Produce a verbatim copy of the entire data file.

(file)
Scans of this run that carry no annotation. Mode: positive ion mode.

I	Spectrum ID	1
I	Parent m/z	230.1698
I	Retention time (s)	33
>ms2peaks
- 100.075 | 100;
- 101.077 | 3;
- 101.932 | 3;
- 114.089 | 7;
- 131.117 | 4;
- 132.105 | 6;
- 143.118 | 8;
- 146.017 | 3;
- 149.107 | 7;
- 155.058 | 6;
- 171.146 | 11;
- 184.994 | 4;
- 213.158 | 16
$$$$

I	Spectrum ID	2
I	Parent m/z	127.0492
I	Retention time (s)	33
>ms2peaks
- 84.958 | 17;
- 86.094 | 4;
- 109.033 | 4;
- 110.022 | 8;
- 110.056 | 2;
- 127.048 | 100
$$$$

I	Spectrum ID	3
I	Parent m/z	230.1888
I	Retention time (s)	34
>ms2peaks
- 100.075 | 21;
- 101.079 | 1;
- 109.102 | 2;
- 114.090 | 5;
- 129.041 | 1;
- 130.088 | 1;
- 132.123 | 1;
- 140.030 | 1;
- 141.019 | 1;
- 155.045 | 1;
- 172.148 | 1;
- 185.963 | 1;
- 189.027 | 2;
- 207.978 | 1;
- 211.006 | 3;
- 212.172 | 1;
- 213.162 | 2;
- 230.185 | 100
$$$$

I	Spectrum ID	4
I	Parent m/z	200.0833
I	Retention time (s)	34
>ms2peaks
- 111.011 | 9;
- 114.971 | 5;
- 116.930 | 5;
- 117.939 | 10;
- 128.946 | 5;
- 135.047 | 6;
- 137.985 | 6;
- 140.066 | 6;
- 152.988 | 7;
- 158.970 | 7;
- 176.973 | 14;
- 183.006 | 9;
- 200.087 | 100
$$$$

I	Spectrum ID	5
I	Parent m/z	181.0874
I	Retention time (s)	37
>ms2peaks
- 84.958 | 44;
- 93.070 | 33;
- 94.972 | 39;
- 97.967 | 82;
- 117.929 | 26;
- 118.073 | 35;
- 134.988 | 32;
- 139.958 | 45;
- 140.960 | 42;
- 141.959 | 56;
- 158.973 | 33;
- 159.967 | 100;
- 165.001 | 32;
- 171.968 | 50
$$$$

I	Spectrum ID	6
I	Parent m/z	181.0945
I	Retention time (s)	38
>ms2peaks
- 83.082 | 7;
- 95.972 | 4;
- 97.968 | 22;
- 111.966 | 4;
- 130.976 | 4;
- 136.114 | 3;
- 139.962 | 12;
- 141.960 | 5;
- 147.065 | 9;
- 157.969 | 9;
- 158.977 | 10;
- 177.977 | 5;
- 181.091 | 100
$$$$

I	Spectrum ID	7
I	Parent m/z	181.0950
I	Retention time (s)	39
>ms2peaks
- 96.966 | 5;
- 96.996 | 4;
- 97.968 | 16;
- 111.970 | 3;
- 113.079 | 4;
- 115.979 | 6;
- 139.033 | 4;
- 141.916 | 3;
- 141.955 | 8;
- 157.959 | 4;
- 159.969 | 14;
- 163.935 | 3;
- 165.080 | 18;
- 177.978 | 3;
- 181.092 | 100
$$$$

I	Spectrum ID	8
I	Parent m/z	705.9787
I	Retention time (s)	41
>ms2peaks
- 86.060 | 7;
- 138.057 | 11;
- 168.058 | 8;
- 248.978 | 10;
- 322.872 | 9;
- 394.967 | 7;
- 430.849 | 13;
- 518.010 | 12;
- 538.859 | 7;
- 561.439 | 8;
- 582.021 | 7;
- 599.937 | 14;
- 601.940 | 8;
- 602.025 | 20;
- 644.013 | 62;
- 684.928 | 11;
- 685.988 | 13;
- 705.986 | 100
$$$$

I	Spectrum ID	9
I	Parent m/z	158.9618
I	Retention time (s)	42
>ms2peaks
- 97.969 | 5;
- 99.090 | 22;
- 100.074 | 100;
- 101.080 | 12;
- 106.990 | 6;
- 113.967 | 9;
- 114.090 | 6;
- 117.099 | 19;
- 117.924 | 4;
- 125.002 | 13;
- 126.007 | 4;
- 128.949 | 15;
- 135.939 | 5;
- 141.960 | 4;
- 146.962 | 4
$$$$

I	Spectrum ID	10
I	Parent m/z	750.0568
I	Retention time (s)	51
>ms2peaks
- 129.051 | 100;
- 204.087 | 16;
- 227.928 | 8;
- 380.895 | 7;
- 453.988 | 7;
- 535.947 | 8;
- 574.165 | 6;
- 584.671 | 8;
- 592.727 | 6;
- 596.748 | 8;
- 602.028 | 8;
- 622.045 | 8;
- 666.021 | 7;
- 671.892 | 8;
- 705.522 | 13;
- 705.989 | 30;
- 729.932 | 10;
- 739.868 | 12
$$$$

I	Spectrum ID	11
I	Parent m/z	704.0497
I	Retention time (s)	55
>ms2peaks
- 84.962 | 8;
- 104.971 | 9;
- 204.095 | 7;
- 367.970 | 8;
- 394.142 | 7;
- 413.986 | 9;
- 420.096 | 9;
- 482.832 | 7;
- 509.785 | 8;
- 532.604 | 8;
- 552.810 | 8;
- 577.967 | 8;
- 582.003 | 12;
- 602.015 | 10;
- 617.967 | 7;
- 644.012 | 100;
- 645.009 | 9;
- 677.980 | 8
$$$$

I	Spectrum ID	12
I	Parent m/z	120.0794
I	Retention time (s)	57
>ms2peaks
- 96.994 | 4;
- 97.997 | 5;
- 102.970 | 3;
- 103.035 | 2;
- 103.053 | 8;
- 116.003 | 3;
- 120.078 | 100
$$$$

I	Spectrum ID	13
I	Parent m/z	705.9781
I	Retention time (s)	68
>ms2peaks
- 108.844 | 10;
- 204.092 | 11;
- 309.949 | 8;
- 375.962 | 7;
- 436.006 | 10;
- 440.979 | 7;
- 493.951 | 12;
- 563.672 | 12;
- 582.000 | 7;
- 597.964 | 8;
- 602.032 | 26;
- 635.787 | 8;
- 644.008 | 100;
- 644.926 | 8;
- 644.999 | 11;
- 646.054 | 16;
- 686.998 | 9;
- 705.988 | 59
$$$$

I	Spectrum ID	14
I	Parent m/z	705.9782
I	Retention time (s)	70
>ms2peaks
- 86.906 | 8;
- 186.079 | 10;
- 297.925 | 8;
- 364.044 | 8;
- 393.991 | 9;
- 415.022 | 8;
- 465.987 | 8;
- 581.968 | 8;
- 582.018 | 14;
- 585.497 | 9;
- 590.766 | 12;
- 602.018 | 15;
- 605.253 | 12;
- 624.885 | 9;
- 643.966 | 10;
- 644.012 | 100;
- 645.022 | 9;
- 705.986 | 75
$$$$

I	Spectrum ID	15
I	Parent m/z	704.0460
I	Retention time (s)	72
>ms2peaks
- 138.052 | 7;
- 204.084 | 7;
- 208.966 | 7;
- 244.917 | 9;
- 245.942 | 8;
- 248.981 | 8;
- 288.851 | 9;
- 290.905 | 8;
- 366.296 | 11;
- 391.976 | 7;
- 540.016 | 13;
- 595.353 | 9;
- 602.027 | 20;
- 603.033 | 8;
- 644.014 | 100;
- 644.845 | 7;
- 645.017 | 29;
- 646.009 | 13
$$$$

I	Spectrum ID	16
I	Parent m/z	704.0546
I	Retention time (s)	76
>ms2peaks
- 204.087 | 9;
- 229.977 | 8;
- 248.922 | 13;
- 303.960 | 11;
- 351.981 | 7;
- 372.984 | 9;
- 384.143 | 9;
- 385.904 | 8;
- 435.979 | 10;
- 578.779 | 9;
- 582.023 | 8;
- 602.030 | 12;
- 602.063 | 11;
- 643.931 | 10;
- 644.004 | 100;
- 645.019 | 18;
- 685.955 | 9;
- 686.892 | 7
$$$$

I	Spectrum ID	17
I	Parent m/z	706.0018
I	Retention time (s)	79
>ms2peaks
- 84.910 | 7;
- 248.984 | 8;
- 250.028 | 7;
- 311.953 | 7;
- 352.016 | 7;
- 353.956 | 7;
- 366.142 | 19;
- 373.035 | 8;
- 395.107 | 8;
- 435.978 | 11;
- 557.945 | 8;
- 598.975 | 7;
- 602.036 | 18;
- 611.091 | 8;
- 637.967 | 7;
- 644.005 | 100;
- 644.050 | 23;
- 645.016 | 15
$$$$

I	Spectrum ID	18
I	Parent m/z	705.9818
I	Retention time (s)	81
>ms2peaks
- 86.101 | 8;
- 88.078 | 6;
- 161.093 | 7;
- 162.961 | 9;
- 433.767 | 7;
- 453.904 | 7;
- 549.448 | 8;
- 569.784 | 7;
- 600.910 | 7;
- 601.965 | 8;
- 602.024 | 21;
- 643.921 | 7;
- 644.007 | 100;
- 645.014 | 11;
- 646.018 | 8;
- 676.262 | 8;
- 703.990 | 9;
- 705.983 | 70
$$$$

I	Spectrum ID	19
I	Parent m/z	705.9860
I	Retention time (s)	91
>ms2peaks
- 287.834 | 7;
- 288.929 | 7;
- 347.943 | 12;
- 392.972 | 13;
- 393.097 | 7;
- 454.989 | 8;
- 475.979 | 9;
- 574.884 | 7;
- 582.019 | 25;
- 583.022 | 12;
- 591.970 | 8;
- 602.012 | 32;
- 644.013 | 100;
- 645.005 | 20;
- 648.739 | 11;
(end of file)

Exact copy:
Scans of this run that carry no annotation. Mode: positive ion mode.

I	Spectrum ID	1
I	Parent m/z	230.1698
I	Retention time (s)	33
>ms2peaks
- 100.075 | 100;
- 101.077 | 3;
- 101.932 | 3;
- 114.089 | 7;
- 131.117 | 4;
- 132.105 | 6;
- 143.118 | 8;
- 146.017 | 3;
- 149.107 | 7;
- 155.058 | 6;
- 171.146 | 11;
- 184.994 | 4;
- 213.158 | 16
$$$$

I	Spectrum ID	2
I	Parent m/z	127.0492
I	Retention time (s)	33
>ms2peaks
- 84.958 | 17;
- 86.094 | 4;
- 109.033 | 4;
- 110.022 | 8;
- 110.056 | 2;
- 127.048 | 100
$$$$

I	Spectrum ID	3
I	Parent m/z	230.1888
I	Retention time (s)	34
>ms2peaks
- 100.075 | 21;
- 101.079 | 1;
- 109.102 | 2;
- 114.090 | 5;
- 129.041 | 1;
- 130.088 | 1;
- 132.123 | 1;
- 140.030 | 1;
- 141.019 | 1;
- 155.045 | 1;
- 172.148 | 1;
- 185.963 | 1;
- 189.027 | 2;
- 207.978 | 1;
- 211.006 | 3;
- 212.172 | 1;
- 213.162 | 2;
- 230.185 | 100
$$$$

I	Spectrum ID	4
I	Parent m/z	200.0833
I	Retention time (s)	34
>ms2peaks
- 111.011 | 9;
- 114.971 | 5;
- 116.930 | 5;
- 117.939 | 10;
- 128.946 | 5;
- 135.047 | 6;
- 137.985 | 6;
- 140.066 | 6;
- 152.988 | 7;
- 158.970 | 7;
- 176.973 | 14;
- 183.006 | 9;
- 200.087 | 100
$$$$

I	Spectrum ID	5
I	Parent m/z	181.0874
I	Retention time (s)	37
>ms2peaks
- 84.958 | 44;
- 93.070 | 33;
- 94.972 | 39;
- 97.967 | 82;
- 117.929 | 26;
- 118.073 | 35;
- 134.988 | 32;
- 139.958 | 45;
- 140.960 | 42;
- 141.959 | 56;
- 158.973 | 33;
- 159.967 | 100;
- 165.001 | 32;
- 171.968 | 50
$$$$

I	Spectrum ID	6
I	Parent m/z	181.0945
I	Retention time (s)	38
>ms2peaks
- 83.082 | 7;
- 95.972 | 4;
- 97.968 | 22;
- 111.966 | 4;
- 130.976 | 4;
- 136.114 | 3;
- 139.962 | 12;
- 141.960 | 5;
- 147.065 | 9;
- 157.969 | 9;
- 158.977 | 10;
- 177.977 | 5;
- 181.091 | 100
$$$$

I	Spectrum ID	7
I	Parent m/z	181.0950
I	Retention time (s)	39
>ms2peaks
- 96.966 | 5;
- 96.996 | 4;
- 97.968 | 16;
- 111.970 | 3;
- 113.079 | 4;
- 115.979 | 6;
- 139.033 | 4;
- 141.916 | 3;
- 141.955 | 8;
- 157.959 | 4;
- 159.969 | 14;
- 163.935 | 3;
- 165.080 | 18;
- 177.978 | 3;
- 181.092 | 100
$$$$

I	Spectrum ID	8
I	Parent m/z	705.9787
I	Retention time (s)	41
>ms2peaks
- 86.060 | 7;
- 138.057 | 11;
- 168.058 | 8;
- 248.978 | 10;
- 322.872 | 9;
- 394.967 | 7;
- 430.849 | 13;
- 518.010 | 12;
- 538.859 | 7;
- 561.439 | 8;
- 582.021 | 7;
- 599.937 | 14;
- 601.940 | 8;
- 602.025 | 20;
- 644.013 | 62;
- 684.928 | 11;
- 685.988 | 13;
- 705.986 | 100
$$$$

I	Spectrum ID	9
I	Parent m/z	158.9618
I	Retention time (s)	42
>ms2peaks
- 97.969 | 5;
- 99.090 | 22;
- 100.074 | 100;
- 101.080 | 12;
- 106.990 | 6;
- 113.967 | 9;
- 114.090 | 6;
- 117.099 | 19;
- 117.924 | 4;
- 125.002 | 13;
- 126.007 | 4;
- 128.949 | 15;
- 135.939 | 5;
- 141.960 | 4;
- 146.962 | 4
$$$$

I	Spectrum ID	10
I	Parent m/z	750.0568
I	Retention time (s)	51
>ms2peaks
- 129.051 | 100;
- 204.087 | 16;
- 227.928 | 8;
- 380.895 | 7;
- 453.988 | 7;
- 535.947 | 8;
- 574.165 | 6;
- 584.671 | 8;
- 592.727 | 6;
- 596.748 | 8;
- 602.028 | 8;
- 622.045 | 8;
- 666.021 | 7;
- 671.892 | 8;
- 705.522 | 13;
- 705.989 | 30;
- 729.932 | 10;
- 739.868 | 12
$$$$

I	Spectrum ID	11
I	Parent m/z	704.0497
I	Retention time (s)	55
>ms2peaks
- 84.962 | 8;
- 104.971 | 9;
- 204.095 | 7;
- 367.970 | 8;
- 394.142 | 7;
- 413.986 | 9;
- 420.096 | 9;
- 482.832 | 7;
- 509.785 | 8;
- 532.604 | 8;
- 552.810 | 8;
- 577.967 | 8;
- 582.003 | 12;
- 602.015 | 10;
- 617.967 | 7;
- 644.012 | 100;
- 645.009 | 9;
- 677.980 | 8
$$$$

I	Spectrum ID	12
I	Parent m/z	120.0794
I	Retention time (s)	57
>ms2peaks
- 96.994 | 4;
- 97.997 | 5;
- 102.970 | 3;
- 103.035 | 2;
- 103.053 | 8;
- 116.003 | 3;
- 120.078 | 100
$$$$

I	Spectrum ID	13
I	Parent m/z	705.9781
I	Retention time (s)	68
>ms2peaks
- 108.844 | 10;
- 204.092 | 11;
- 309.949 | 8;
- 375.962 | 7;
- 436.006 | 10;
- 440.979 | 7;
- 493.951 | 12;
- 563.672 | 12;
- 582.000 | 7;
- 597.964 | 8;
- 602.032 | 26;
- 635.787 | 8;
- 644.008 | 100;
- 644.926 | 8;
- 644.999 | 11;
- 646.054 | 16;
- 686.998 | 9;
- 705.988 | 59
$$$$

I	Spectrum ID	14
I	Parent m/z	705.9782
I	Retention time (s)	70
>ms2peaks
- 86.906 | 8;
- 186.079 | 10;
- 297.925 | 8;
- 364.044 | 8;
- 393.991 | 9;
- 415.022 | 8;
- 465.987 | 8;
- 581.968 | 8;
- 582.018 | 14;
- 585.497 | 9;
- 590.766 | 12;
- 602.018 | 15;
- 605.253 | 12;
- 624.885 | 9;
- 643.966 | 10;
- 644.012 | 100;
- 645.022 | 9;
- 705.986 | 75
$$$$

I	Spectrum ID	15
I	Parent m/z	704.0460
I	Retention time (s)	72
>ms2peaks
- 138.052 | 7;
- 204.084 | 7;
- 208.966 | 7;
- 244.917 | 9;
- 245.942 | 8;
- 248.981 | 8;
- 288.851 | 9;
- 290.905 | 8;
- 366.296 | 11;
- 391.976 | 7;
- 540.016 | 13;
- 595.353 | 9;
- 602.027 | 20;
- 603.033 | 8;
- 644.014 | 100;
- 644.845 | 7;
- 645.017 | 29;
- 646.009 | 13
$$$$

I	Spectrum ID	16
I	Parent m/z	704.0546
I	Retention time (s)	76
>ms2peaks
- 204.087 | 9;
- 229.977 | 8;
- 248.922 | 13;
- 303.960 | 11;
- 351.981 | 7;
- 372.984 | 9;
- 384.143 | 9;
- 385.904 | 8;
- 435.979 | 10;
- 578.779 | 9;
- 582.023 | 8;
- 602.030 | 12;
- 602.063 | 11;
- 643.931 | 10;
- 644.004 | 100;
- 645.019 | 18;
- 685.955 | 9;
- 686.892 | 7
$$$$

I	Spectrum ID	17
I	Parent m/z	706.0018
I	Retention time (s)	79
>ms2peaks
- 84.910 | 7;
- 248.984 | 8;
- 250.028 | 7;
- 311.953 | 7;
- 352.016 | 7;
- 353.956 | 7;
- 366.142 | 19;
- 373.035 | 8;
- 395.107 | 8;
- 435.978 | 11;
- 557.945 | 8;
- 598.975 | 7;
- 602.036 | 18;
- 611.091 | 8;
- 637.967 | 7;
- 644.005 | 100;
- 644.050 | 23;
- 645.016 | 15
$$$$

I	Spectrum ID	18
I	Parent m/z	705.9818
I	Retention time (s)	81
>ms2peaks
- 86.101 | 8;
- 88.078 | 6;
- 161.093 | 7;
- 162.961 | 9;
- 433.767 | 7;
- 453.904 | 7;
- 549.448 | 8;
- 569.784 | 7;
- 600.910 | 7;
- 601.965 | 8;
- 602.024 | 21;
- 643.921 | 7;
- 644.007 | 100;
- 645.014 | 11;
- 646.018 | 8;
- 676.262 | 8;
- 703.990 | 9;
- 705.983 | 70
$$$$

I	Spectrum ID	19
I	Parent m/z	705.9860
I	Retention time (s)	91
>ms2peaks
- 287.834 | 7;
- 288.929 | 7;
- 347.943 | 12;
- 392.972 | 13;
- 393.097 | 7;
- 454.989 | 8;
- 475.979 | 9;
- 574.884 | 7;
- 582.019 | 25;
- 583.022 | 12;
- 591.970 | 8;
- 602.012 | 32;
- 644.013 | 100;
- 645.005 | 20;
- 648.739 | 11;